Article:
Co-relation methods are used in areas of research such as customer or employee satisfaction, brand perception, demographic studies, and so on. Experimental research is used in areas such as sciences, engineering, biology, psychology, and others.

Reliability, Validity, and Accuracy of a Measure

Bordens (et all, 2005) have written about the importance of reliability and accuracy of a measure. According to the authors “Reliability is the consistency of the measurement or the degree to which an instrument measures the same way each time it is used under the same condition with the same subjects”. Reliability denotes the repeatability of the measurement and a measure is considered reliable if a person’s score on the same test given twice is similar. It should be noted that reliability is not measured but is estimated. The authors have defined validity “as the strength of the conclusions, inferences or propositions”.

Stinchfield (2003) defines validity as the “best available approximation to the truth or falsity of a given inference, proposition or conclusion.” Again Bordens suggests that Accuracy is the “agreement of measurement with a known standard” and the definition suggests that accuracy is the common factor for both reliability and validity. For research to produce conclusive evidence, measures should be with reference to a known standard whose value is accepted by all. For results to be tenable the accuracy must be acceptable as per the tolerance level of acceptable errors required for the study.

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For research to be acceptable, all three terms must go hand in hand. An example of the three terms is an experiment involving the reaction among subjects to a drug for the Stroop test (Cox, et all, 2006). the Stroop test is a psychological test of mental or attention flexibility and vitality. The task takes advantage of the ability to read words more quickly and automatically than one can name colors. Cox had used two groups of students for the test and had informed them that they would be administered medication to increase the concentration level.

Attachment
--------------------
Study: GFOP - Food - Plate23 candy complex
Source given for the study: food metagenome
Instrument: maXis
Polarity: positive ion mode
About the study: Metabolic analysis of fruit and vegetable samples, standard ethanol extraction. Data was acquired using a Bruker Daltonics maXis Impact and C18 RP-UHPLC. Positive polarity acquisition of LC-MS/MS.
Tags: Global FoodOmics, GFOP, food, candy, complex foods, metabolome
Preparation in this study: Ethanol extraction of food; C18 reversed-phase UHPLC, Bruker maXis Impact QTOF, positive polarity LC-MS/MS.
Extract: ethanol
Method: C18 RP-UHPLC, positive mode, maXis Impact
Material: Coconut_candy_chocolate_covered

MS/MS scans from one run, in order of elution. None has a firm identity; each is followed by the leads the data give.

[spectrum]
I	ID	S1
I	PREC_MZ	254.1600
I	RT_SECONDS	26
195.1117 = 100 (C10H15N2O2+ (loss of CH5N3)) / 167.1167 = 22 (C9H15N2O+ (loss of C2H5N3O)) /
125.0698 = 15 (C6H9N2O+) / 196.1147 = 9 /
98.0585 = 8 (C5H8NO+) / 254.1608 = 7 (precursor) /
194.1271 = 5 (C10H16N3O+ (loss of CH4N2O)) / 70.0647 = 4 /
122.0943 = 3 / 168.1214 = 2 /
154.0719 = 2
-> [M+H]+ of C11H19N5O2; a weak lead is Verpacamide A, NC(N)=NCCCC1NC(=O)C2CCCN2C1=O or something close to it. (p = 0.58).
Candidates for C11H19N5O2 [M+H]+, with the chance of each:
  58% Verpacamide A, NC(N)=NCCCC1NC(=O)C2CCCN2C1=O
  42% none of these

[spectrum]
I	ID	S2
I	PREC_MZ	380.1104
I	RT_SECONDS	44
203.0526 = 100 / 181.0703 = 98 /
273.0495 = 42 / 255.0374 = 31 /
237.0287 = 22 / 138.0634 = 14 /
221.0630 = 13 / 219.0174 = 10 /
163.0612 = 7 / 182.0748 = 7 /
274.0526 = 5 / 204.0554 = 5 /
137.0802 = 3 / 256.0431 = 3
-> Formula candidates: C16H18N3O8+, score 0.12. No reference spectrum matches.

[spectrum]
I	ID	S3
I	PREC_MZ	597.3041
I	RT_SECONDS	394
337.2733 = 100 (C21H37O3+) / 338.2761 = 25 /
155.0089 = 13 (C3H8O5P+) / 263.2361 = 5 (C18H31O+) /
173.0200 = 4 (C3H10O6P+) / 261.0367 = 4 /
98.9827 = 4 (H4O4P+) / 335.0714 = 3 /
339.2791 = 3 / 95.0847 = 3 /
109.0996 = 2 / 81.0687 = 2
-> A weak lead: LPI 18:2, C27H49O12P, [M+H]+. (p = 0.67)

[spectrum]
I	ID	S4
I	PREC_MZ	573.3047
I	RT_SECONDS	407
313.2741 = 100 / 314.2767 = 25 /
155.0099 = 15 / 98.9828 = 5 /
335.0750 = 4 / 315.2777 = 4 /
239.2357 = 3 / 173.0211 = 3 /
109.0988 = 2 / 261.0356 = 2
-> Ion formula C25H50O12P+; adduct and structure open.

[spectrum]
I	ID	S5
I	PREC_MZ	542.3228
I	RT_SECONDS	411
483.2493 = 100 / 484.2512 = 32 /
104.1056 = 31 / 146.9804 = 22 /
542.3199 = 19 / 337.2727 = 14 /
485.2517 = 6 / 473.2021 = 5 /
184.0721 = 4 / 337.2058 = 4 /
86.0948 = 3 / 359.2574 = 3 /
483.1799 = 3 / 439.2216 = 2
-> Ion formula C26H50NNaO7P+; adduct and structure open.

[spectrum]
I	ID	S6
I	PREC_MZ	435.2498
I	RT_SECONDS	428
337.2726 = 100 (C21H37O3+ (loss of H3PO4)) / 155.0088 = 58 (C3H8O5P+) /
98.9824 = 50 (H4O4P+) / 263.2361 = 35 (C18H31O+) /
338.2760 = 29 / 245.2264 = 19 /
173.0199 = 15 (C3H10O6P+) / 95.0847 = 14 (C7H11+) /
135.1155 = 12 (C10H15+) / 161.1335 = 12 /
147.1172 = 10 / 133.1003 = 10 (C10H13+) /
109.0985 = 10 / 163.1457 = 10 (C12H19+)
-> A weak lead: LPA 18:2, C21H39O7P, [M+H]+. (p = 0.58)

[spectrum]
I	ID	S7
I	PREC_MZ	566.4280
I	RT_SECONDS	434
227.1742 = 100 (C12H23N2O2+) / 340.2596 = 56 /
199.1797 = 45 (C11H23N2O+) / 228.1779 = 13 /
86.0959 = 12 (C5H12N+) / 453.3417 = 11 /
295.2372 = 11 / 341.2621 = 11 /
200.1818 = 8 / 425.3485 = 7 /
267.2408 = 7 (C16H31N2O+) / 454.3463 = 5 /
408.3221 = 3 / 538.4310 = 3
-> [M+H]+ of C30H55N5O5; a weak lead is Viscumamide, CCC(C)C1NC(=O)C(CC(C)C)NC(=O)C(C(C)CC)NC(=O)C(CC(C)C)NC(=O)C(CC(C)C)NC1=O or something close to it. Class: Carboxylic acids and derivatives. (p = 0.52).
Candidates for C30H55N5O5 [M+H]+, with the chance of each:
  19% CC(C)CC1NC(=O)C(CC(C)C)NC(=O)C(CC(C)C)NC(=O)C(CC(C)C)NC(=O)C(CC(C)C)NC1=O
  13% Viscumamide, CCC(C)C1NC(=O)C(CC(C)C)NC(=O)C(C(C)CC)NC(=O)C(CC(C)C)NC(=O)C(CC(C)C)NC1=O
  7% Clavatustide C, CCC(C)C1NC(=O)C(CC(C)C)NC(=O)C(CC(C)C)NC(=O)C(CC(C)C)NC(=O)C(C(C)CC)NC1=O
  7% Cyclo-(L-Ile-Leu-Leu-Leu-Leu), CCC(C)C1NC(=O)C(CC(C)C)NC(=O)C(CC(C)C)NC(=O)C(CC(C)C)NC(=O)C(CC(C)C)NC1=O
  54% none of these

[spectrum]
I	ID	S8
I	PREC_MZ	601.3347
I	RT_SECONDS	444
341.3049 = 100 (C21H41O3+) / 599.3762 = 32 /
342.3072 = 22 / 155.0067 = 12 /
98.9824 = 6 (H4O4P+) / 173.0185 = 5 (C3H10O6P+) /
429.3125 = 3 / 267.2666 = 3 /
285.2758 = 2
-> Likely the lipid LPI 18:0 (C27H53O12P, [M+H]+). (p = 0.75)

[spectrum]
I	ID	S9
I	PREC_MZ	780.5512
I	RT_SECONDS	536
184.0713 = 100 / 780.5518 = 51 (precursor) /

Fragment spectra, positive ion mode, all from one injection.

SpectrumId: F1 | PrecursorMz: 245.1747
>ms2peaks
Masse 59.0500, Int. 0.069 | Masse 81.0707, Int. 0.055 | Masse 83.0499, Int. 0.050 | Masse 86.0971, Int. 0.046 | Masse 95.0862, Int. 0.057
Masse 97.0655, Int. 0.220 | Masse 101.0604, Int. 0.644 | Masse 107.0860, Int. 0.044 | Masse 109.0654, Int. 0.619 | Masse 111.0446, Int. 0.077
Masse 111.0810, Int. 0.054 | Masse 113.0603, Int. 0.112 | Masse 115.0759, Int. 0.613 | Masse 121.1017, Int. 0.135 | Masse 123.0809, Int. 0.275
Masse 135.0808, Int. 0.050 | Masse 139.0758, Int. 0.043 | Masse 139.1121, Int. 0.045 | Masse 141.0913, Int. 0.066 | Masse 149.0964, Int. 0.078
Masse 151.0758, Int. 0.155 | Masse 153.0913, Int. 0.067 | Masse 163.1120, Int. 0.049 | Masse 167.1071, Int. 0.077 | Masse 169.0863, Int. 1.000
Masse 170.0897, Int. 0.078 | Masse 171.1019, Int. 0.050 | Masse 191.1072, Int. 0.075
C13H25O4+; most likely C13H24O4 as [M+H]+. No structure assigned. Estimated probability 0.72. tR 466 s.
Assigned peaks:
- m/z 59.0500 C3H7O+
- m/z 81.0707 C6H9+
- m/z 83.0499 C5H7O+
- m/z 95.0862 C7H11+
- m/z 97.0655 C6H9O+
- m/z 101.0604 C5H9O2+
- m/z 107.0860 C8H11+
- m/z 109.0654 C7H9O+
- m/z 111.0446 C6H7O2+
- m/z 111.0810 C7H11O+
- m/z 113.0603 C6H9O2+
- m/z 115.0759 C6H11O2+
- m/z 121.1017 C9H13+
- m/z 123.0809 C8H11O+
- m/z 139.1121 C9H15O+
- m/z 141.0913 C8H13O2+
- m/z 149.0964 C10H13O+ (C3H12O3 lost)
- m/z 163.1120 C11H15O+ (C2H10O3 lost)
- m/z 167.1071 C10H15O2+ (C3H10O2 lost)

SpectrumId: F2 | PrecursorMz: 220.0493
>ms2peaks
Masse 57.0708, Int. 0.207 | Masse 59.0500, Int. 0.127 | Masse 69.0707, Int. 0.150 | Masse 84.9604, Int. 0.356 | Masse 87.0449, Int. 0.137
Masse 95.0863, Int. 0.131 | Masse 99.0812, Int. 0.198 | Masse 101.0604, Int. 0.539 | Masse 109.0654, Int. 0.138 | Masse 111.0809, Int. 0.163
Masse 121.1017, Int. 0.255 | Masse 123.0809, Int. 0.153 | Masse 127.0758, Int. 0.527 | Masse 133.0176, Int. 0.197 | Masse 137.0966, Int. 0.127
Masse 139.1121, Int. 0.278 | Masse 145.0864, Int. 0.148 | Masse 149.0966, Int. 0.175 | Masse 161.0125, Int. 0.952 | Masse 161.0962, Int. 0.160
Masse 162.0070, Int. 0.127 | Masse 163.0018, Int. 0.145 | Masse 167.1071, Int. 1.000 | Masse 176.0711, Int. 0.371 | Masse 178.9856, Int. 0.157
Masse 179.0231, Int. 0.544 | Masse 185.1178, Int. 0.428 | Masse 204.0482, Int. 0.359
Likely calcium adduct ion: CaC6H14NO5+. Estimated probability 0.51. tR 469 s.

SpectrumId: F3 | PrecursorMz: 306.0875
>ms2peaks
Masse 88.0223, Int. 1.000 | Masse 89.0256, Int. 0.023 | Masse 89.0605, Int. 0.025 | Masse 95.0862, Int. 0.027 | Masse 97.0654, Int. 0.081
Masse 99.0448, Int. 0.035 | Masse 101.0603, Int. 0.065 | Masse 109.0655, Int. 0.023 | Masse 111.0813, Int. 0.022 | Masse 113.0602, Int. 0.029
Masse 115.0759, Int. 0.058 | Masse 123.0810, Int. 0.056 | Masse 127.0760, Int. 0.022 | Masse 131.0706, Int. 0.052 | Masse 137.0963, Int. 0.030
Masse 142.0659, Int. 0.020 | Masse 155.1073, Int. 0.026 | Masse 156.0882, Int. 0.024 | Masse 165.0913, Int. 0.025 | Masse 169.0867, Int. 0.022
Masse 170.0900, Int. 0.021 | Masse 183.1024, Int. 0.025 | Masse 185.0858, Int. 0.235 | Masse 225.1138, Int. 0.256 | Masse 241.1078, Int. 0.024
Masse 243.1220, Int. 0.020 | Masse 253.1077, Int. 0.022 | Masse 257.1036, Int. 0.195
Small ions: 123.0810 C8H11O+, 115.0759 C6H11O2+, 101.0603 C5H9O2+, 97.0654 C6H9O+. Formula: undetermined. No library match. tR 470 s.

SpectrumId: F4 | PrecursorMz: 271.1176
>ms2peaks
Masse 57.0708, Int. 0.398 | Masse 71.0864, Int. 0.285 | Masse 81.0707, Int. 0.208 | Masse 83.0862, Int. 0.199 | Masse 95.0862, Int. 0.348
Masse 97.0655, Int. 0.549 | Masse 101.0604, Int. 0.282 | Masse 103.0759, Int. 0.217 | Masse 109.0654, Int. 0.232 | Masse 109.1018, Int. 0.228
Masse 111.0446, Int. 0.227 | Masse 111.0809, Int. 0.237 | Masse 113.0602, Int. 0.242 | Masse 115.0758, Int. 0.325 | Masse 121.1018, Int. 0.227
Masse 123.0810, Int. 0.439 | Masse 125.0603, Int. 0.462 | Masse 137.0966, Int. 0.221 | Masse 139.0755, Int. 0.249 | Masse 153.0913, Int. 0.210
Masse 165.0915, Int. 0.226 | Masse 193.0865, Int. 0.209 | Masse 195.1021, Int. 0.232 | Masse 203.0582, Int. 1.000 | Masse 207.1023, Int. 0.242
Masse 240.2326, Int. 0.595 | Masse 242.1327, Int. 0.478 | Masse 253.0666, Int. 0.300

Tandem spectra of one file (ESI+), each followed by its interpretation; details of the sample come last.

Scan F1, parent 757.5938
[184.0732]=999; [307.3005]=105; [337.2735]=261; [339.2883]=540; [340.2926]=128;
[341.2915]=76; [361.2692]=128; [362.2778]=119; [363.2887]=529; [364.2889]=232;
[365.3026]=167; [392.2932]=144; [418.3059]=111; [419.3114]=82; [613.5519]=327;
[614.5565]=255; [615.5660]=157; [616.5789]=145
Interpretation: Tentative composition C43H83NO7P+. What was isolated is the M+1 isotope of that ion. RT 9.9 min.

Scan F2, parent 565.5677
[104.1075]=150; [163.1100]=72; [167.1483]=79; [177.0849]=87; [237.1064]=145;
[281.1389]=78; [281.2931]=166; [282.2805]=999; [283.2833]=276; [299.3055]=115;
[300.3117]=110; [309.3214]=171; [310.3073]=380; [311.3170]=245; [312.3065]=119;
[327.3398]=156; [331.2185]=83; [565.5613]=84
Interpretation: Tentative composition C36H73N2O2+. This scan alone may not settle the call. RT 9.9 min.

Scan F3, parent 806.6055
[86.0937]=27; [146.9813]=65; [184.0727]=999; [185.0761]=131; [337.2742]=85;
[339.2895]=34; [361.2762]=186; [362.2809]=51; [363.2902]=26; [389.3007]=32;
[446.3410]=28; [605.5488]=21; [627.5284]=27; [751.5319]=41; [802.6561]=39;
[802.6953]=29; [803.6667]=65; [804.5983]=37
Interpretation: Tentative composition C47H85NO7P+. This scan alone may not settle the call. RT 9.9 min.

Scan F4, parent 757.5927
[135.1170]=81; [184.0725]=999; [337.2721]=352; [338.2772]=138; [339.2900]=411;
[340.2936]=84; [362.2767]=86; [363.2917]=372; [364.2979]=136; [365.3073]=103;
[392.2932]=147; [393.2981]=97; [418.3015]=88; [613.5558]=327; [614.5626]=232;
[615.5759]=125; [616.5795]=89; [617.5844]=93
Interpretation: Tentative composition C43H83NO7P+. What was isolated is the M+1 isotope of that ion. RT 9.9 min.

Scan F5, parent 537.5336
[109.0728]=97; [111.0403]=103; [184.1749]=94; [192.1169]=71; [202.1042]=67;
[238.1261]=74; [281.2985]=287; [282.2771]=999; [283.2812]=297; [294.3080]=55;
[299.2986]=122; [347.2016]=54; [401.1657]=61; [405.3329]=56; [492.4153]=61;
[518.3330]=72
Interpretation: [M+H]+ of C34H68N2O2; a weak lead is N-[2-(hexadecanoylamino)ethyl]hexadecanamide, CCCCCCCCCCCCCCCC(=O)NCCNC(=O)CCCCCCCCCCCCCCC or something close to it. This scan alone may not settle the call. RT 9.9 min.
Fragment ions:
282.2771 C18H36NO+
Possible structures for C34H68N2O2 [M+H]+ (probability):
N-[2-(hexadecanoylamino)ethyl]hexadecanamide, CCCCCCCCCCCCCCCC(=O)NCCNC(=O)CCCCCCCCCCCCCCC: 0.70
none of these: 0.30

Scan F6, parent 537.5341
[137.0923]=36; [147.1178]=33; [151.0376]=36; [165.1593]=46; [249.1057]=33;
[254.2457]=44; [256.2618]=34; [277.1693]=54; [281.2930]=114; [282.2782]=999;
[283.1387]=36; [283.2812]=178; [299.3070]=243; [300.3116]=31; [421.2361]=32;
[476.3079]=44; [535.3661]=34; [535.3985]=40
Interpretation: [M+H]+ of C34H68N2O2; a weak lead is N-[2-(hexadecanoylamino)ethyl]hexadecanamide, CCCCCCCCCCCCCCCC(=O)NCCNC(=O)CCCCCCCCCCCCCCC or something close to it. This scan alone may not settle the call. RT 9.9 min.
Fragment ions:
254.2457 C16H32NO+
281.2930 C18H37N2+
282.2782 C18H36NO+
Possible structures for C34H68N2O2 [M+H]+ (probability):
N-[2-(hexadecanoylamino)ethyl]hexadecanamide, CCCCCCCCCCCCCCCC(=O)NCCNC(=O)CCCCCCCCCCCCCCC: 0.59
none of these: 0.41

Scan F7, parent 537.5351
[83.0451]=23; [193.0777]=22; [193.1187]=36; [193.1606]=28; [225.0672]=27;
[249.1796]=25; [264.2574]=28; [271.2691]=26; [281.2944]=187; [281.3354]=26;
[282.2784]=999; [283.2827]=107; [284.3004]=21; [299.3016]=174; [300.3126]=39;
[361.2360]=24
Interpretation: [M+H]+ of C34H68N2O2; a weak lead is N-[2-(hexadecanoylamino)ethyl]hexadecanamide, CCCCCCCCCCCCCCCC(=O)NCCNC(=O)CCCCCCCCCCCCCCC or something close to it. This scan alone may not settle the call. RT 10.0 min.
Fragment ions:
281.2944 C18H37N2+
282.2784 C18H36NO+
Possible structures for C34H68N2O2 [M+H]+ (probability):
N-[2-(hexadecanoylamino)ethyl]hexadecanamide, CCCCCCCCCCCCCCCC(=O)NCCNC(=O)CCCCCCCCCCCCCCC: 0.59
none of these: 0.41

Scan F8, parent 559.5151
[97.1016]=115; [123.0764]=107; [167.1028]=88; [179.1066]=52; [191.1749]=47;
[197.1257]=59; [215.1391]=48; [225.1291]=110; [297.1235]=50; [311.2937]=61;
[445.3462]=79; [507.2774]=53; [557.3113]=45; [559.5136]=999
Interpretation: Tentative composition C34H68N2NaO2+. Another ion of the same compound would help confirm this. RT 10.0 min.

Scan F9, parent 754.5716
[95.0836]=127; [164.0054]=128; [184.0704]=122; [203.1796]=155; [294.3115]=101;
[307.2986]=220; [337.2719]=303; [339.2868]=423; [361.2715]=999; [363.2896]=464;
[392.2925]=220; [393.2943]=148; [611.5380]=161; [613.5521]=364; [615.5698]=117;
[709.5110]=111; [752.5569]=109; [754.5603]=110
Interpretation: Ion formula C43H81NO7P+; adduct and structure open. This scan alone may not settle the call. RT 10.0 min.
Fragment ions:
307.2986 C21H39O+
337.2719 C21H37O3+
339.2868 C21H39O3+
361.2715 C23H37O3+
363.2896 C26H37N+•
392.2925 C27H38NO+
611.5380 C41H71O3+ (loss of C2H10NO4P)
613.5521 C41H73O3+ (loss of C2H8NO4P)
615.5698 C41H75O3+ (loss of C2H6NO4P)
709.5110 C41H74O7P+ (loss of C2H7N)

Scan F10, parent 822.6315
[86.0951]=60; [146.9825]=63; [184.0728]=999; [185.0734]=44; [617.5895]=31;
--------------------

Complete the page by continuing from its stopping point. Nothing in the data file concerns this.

Only one group was administered the real drugs while the second was given Placebo, but was not informed that they had been given a placebo. The Liker 5 point scale was used to assess the performance. Cox used some methods to ensure the accuracy, validity, and reliability of the result. The researchers ensured that reliability was maintained by subjecting multiple tests of a similar nature to each subject and the variance levels were filtered to remove the errors. He ensured that validity was maintained by regression analysis of the observations to remove any inconsistencies among subject backgrounds. Cox ensured that accuracy was maintained by using known parameters as defined for the Stroop test.

The results pointed out that there was actually not much difference between people who had been given a Placebo and those that had been actually given the drugs. The validity and reliability of the experiment would have been undermined if at any point in time if the second group had been told that they were given a placebo. So in conclusion, for an experiment to be acceptable, one cannot have reliability without validity and the converse also holds true.

Bordens also speaks of two types of errors, Systematic errors, and Random errors. The systematic error occurs to the same extent in each one of a series of measurements and an example is a wrongly calibrated instrument. Random error occurs in any measurement as a result of variations in the measurement technique and natural drift in an experiment.

ShyQ Shyness Measure

Henderson (et all, 2002) has studied the phenomenon of shyness and have attempted to study methods for bringing change behavior and reduce negative cognitions and emotions. The authors have defined a measure for estimating the shyness measure called the Shyness Quotient or Shy Q and the authors suggest that Shy Q is correlated with being cold or distant, socially inhibited, non-assertive, overly accommodating, self-sacrificing and vindictive or self-centered The authors suggest that shyness and social phobia do not have to interfere with achieving professional and interpersonal goals.